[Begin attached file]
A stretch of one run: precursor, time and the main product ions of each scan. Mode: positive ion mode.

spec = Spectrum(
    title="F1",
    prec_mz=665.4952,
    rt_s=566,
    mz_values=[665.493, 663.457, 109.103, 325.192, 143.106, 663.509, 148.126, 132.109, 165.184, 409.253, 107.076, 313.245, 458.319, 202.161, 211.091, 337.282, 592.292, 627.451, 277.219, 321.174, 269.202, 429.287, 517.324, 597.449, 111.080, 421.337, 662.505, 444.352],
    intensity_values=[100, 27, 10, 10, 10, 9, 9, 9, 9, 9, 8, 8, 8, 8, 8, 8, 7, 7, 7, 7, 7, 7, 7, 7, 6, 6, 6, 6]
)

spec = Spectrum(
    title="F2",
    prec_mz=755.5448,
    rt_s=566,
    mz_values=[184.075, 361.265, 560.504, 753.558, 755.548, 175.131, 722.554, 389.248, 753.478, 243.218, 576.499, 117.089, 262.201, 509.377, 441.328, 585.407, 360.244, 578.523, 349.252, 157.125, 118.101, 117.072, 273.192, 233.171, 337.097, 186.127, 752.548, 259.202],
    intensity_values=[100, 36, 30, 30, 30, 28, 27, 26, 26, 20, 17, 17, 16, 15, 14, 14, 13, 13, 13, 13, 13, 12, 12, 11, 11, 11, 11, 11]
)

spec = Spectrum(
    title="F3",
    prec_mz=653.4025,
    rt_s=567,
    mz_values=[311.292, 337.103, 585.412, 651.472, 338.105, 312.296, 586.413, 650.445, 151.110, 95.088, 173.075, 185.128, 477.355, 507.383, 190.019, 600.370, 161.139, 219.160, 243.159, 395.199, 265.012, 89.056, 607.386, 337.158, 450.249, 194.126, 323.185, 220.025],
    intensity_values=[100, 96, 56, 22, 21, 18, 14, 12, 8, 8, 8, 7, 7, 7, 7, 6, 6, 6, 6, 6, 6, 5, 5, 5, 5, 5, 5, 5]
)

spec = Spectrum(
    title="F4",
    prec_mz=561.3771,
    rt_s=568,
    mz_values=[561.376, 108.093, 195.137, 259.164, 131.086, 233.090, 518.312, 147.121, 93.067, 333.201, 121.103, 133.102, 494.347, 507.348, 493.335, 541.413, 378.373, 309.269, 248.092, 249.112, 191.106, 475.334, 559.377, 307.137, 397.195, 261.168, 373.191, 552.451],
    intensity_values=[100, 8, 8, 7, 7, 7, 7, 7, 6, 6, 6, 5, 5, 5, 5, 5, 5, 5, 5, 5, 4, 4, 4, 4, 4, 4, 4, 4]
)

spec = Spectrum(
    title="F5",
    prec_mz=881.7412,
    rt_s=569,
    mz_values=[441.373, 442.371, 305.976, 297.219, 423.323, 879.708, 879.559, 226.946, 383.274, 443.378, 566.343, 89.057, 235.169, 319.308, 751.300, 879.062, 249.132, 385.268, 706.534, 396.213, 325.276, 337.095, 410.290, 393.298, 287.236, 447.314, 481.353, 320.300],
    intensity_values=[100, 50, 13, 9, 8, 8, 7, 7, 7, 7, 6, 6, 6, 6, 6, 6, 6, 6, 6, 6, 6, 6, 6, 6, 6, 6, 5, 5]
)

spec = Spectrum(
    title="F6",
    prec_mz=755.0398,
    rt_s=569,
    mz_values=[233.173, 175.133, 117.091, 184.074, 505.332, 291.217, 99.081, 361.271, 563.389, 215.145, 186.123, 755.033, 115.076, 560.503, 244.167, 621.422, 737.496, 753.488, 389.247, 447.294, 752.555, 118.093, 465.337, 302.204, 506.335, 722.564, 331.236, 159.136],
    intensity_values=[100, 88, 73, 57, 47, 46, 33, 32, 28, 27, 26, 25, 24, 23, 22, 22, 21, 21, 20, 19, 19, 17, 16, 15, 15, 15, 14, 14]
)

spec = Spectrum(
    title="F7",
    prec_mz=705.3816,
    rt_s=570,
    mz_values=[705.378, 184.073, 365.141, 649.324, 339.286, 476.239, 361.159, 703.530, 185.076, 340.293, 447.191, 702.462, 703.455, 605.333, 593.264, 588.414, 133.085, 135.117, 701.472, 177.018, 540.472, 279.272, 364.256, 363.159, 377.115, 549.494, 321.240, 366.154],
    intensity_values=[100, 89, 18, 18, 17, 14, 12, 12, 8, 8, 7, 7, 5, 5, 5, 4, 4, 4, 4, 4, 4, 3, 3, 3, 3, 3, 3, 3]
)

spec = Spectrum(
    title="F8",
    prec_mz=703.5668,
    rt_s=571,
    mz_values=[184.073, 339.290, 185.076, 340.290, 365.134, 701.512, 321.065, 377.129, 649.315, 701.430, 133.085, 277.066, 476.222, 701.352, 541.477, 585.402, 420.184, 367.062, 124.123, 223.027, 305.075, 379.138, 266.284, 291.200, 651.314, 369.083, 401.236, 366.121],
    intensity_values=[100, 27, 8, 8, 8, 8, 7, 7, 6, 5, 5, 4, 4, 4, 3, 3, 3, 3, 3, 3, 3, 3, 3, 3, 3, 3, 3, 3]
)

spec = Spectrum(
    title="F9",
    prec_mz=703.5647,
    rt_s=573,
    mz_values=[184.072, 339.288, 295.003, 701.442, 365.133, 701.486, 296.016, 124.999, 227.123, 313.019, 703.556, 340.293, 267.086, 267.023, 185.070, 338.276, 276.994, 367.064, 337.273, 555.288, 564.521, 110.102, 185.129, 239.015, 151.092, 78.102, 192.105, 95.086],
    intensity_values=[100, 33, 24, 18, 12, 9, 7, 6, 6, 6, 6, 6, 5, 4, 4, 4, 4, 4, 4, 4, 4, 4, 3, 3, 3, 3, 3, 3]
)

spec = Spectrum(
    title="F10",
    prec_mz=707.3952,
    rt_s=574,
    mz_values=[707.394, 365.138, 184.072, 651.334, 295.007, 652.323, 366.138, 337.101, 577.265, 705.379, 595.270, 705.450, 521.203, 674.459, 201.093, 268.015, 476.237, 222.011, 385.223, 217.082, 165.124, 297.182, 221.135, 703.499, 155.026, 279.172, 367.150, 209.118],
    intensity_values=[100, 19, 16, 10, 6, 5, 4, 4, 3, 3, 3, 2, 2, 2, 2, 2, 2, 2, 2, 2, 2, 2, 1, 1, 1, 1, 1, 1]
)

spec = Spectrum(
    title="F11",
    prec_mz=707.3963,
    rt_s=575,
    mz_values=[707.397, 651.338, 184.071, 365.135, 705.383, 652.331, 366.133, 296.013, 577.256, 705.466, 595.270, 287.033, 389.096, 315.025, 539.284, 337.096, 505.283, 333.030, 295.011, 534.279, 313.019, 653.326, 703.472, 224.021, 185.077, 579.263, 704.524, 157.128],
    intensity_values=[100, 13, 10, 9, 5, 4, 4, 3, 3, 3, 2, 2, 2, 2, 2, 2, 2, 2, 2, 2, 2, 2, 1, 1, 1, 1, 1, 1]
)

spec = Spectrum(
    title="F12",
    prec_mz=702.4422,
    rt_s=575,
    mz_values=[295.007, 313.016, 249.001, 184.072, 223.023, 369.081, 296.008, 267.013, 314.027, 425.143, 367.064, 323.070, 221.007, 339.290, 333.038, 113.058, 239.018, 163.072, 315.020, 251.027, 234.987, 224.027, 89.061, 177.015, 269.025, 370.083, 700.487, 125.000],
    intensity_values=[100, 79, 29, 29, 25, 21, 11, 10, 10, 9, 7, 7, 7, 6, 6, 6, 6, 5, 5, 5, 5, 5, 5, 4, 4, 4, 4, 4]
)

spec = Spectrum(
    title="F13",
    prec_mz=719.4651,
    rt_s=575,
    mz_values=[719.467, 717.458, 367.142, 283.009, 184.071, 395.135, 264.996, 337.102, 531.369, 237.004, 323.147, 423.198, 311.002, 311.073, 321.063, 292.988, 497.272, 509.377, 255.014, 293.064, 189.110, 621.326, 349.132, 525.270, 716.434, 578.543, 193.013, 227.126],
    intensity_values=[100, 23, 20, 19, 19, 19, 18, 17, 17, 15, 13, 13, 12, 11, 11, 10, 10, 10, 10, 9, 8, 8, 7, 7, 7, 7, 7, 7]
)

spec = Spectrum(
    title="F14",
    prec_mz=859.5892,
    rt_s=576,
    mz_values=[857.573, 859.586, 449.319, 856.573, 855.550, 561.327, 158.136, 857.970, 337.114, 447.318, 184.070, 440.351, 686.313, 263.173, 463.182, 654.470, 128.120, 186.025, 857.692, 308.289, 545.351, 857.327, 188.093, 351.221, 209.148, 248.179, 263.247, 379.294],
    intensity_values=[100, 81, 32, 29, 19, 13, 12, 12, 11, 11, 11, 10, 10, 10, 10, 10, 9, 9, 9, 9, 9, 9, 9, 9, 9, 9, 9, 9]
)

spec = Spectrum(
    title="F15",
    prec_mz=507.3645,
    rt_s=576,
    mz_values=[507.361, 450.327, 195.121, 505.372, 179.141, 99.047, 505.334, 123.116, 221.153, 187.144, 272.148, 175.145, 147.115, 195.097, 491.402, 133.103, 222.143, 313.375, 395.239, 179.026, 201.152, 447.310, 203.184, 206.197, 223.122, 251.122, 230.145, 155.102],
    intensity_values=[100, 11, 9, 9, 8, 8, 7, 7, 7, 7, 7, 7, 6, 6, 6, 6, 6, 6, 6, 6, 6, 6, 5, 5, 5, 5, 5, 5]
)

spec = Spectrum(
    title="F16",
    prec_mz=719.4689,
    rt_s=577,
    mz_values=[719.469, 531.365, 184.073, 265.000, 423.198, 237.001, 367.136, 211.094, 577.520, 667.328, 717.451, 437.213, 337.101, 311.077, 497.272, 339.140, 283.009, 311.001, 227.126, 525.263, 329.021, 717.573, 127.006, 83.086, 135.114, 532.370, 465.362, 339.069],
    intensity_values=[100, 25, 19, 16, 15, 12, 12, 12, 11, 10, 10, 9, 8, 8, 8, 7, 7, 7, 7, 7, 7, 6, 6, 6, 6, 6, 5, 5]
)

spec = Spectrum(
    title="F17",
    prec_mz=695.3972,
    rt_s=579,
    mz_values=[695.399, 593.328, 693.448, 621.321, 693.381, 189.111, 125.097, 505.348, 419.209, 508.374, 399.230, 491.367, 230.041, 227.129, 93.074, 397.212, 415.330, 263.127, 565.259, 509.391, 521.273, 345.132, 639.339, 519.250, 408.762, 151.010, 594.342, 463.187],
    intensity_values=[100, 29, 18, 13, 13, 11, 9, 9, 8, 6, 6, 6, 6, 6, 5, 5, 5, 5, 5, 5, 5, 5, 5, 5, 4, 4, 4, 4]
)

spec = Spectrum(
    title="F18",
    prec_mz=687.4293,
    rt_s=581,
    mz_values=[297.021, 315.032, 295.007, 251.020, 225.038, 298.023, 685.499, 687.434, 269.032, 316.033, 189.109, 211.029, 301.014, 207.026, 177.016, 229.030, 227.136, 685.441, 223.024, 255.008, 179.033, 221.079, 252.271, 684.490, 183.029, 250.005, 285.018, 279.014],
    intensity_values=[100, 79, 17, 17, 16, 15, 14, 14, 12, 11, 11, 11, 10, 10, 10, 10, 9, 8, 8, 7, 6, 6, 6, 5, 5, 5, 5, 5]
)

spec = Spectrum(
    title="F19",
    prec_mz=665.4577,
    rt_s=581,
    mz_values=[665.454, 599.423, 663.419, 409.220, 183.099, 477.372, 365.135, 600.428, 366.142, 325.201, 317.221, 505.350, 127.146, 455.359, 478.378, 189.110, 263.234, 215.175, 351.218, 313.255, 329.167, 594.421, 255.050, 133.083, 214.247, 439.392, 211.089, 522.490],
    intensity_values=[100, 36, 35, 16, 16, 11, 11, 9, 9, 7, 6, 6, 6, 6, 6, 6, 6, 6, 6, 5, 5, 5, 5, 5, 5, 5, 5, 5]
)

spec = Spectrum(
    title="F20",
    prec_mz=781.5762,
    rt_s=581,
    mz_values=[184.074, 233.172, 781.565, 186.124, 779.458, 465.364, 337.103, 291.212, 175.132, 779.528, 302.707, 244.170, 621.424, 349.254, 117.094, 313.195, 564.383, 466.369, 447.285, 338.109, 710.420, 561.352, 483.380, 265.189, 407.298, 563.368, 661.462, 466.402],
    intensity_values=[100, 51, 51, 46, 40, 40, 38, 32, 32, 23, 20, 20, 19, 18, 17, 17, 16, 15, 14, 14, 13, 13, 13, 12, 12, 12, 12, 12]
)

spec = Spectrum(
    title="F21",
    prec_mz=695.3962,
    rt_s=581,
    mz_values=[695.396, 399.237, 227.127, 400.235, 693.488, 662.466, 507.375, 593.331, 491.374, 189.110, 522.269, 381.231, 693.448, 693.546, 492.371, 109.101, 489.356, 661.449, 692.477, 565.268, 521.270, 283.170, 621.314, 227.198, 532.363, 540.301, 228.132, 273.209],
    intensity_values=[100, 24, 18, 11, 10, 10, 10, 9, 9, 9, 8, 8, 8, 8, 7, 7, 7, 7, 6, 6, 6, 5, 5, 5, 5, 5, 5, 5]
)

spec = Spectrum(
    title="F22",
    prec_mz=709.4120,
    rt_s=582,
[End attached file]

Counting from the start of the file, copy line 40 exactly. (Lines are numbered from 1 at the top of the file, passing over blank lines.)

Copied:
    rt_s=569,